Key Collecting Areas: Collecting Emerson

39.  Ralph Waldo Emerson.  Autograph letter, signed, Concord, Mass., to “My dear Thoreau,” May 11, 1861.

ALS, Emerson to Thoreau

Ink on paper.  From the Ralph Waldo Emerson Papers (part of the CFPL Vault Collection).  Letter deposited in the library by the Concord Antiquarian Society in 1971; converted to gift 1973/1974.

Emerson here writes a note of introduction for his friend Henry David Thoreau, who is preparing to travel to Minnesota in the hope of regaining his health.  (Thoreau died of tuberculosis a year after the note was written.)

This letter comes from a large accession of manuscript and printed items deposited by the Concord Antiquarian Society (today known as the Concord Museum) in the Concord Free Public Library in 1971 and formally given to the library several years later (see also item 49 in the display).  The Concord Antiquarian Society was established in 1886 to preserve and promote local history.  Recognition of its primary focus on the collection, display, and interpretation of material culture and the library’s more documentary mission guided the transfer of these materials.  Later, the library transferred rich collections of Native American artifacts to the Concord Museum.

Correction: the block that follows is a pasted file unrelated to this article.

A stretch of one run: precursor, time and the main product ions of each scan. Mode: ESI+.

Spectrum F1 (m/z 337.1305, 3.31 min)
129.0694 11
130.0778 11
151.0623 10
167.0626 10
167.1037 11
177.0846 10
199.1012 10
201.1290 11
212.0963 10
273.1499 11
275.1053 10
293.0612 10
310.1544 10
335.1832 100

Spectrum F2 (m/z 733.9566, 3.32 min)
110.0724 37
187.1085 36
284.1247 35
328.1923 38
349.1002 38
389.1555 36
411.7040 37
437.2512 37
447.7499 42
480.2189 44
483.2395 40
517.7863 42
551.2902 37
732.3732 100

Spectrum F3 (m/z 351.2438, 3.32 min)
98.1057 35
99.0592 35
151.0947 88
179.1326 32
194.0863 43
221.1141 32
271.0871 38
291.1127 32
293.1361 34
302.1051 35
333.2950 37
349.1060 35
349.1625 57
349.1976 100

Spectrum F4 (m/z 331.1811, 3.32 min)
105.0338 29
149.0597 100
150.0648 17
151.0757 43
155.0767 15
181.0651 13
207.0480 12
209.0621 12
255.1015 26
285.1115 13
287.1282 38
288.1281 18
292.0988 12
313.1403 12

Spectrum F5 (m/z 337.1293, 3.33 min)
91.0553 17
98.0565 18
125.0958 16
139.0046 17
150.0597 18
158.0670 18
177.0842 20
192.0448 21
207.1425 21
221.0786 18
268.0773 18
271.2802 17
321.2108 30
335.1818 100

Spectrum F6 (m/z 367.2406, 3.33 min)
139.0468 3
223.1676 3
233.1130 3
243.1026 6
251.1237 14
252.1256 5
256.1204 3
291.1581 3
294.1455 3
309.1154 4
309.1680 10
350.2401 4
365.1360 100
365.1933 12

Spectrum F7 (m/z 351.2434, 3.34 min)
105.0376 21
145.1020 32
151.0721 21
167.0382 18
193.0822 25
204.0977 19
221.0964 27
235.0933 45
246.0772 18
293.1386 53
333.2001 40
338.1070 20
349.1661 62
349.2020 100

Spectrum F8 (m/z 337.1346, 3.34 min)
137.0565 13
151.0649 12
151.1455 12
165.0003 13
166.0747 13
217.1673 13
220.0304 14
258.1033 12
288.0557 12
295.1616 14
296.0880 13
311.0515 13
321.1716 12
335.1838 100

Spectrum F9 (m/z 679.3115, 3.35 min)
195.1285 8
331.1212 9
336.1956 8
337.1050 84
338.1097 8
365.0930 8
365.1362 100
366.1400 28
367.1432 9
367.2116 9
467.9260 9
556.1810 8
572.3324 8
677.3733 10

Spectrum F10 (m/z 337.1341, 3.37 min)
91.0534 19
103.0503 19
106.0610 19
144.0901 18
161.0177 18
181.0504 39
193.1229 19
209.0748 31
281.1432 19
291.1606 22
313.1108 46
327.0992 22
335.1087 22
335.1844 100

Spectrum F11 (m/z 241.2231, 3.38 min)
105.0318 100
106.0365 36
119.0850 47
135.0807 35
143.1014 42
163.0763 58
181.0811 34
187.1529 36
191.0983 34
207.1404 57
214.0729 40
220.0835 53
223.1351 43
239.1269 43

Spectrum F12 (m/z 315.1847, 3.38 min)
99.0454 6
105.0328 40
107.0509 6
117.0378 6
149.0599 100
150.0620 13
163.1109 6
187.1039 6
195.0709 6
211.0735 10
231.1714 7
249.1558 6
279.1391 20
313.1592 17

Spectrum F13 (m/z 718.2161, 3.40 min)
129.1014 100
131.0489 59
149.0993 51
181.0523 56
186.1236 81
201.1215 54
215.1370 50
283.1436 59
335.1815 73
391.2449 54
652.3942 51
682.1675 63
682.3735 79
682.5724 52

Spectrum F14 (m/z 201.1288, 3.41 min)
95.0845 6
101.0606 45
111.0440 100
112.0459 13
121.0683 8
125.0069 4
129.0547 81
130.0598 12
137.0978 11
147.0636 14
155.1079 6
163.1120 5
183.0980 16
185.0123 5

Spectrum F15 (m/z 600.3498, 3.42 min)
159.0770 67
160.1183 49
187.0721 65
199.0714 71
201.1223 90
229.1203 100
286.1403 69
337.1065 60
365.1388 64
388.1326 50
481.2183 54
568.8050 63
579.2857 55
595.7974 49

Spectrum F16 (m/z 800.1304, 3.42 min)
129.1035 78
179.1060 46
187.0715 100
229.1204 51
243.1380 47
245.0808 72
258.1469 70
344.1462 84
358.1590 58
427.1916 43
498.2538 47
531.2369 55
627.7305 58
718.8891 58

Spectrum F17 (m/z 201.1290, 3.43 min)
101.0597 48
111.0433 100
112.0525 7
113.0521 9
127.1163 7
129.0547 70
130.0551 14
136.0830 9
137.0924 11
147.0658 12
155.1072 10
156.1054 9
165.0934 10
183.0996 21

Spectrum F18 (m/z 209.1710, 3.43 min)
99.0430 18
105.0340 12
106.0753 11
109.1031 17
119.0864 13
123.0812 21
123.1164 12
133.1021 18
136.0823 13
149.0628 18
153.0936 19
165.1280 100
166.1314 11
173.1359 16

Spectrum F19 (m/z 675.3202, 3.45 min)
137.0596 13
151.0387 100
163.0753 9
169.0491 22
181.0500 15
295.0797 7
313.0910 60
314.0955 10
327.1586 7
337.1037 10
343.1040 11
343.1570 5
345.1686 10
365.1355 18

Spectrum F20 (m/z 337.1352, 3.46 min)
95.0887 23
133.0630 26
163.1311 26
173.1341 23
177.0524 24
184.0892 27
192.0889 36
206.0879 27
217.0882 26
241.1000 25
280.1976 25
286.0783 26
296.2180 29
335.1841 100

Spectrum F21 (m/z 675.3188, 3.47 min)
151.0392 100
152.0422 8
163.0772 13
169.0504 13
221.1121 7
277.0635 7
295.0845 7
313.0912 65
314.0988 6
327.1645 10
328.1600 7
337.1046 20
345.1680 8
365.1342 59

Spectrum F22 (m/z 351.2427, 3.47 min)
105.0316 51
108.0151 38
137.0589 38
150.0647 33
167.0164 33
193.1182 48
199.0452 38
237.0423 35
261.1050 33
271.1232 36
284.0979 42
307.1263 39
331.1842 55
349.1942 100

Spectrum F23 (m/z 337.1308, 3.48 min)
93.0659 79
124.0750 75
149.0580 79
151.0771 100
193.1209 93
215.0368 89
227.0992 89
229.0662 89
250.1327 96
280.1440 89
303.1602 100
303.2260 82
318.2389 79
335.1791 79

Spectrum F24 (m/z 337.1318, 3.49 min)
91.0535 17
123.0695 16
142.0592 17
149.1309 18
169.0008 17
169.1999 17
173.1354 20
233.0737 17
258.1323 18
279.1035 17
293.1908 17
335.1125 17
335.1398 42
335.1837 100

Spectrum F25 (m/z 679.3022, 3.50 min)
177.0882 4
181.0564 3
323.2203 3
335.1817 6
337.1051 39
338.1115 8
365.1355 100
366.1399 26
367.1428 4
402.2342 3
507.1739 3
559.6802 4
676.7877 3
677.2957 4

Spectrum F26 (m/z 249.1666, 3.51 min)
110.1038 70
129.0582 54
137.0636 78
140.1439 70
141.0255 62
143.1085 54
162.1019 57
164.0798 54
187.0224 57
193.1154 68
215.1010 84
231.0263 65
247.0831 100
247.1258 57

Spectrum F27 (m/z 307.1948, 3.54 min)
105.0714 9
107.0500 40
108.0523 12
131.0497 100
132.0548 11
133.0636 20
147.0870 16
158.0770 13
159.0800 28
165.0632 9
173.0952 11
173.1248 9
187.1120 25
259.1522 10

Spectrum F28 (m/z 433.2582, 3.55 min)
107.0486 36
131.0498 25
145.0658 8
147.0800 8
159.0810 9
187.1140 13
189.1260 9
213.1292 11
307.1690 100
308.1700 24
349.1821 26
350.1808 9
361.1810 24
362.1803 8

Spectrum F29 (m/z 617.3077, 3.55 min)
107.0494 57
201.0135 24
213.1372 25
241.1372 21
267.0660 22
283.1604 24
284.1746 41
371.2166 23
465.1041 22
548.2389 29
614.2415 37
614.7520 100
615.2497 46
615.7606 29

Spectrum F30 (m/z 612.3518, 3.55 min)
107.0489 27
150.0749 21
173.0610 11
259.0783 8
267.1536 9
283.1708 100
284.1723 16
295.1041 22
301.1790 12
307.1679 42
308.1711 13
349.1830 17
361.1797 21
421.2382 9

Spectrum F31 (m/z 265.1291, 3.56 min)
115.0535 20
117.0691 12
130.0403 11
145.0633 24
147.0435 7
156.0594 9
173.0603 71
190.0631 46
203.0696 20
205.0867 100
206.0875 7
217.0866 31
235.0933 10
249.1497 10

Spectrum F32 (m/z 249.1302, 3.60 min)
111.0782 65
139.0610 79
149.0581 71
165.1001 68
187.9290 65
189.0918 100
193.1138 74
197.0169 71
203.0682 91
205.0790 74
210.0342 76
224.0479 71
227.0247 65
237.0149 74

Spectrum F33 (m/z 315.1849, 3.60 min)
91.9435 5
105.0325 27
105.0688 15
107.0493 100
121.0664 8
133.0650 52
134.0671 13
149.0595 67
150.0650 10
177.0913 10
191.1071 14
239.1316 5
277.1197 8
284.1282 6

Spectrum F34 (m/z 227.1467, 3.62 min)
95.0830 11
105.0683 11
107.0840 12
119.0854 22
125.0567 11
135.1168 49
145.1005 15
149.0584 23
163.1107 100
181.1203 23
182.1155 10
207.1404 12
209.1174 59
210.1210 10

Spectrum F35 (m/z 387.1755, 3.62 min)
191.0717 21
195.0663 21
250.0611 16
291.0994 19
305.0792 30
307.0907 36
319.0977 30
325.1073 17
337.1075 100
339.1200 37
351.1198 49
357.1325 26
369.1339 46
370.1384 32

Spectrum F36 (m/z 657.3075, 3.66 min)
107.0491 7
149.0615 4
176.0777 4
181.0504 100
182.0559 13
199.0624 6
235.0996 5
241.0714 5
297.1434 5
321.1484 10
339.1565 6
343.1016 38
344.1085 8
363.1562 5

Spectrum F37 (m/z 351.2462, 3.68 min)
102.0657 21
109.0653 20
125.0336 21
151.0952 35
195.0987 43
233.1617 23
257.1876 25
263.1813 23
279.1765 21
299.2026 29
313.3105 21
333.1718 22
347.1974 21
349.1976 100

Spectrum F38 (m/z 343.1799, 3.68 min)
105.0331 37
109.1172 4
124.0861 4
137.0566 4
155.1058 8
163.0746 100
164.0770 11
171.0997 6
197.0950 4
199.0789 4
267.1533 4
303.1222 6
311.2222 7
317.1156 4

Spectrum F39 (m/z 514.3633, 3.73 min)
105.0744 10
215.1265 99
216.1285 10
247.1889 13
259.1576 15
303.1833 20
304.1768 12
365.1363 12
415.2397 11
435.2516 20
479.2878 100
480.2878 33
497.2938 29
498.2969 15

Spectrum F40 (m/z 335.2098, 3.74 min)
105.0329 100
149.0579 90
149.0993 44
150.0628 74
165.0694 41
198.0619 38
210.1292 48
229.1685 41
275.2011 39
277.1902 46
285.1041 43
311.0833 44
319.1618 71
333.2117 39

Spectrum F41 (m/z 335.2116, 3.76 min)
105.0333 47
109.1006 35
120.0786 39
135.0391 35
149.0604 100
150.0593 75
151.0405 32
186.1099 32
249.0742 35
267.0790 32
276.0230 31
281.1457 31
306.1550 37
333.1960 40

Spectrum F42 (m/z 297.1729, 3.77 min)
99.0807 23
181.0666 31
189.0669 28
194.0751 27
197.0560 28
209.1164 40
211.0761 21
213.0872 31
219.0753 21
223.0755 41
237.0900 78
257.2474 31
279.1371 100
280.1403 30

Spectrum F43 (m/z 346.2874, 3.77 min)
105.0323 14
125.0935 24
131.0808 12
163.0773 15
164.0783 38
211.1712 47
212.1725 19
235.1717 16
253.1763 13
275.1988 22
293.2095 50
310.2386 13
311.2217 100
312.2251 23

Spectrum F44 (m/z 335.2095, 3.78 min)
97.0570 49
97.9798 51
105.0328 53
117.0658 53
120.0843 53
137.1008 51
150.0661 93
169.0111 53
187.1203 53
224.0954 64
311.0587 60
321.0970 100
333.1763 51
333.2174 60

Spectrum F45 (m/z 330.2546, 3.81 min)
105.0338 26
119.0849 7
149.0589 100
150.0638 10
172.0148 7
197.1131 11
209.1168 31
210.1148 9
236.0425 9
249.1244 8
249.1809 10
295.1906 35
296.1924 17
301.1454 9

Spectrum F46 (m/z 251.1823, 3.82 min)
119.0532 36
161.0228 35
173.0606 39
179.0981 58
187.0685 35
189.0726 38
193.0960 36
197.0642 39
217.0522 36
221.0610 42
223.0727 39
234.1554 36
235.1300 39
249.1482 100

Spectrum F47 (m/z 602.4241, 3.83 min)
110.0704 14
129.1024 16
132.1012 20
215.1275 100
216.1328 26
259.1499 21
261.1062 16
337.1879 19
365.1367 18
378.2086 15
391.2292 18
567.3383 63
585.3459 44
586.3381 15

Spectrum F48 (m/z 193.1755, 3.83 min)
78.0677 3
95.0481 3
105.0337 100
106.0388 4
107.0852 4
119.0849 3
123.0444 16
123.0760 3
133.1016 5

The library and the museum work cooperatively, each according to its mission, to collect in all subject areas relating to Concord, including its Transcendental authors.  While the library highlights the lives and work of Emerson, Thoreau, and Alcott through a variety of documentary collections (including papers and records uniquely reflecting the place of Concord’s authors in local life), the museum showcases Emerson’s study, for example, and the furniture Thoreau used at Walden Pond.  Joint programming sometimes brings the holdings of the two together to tell a better story than either can tell individually.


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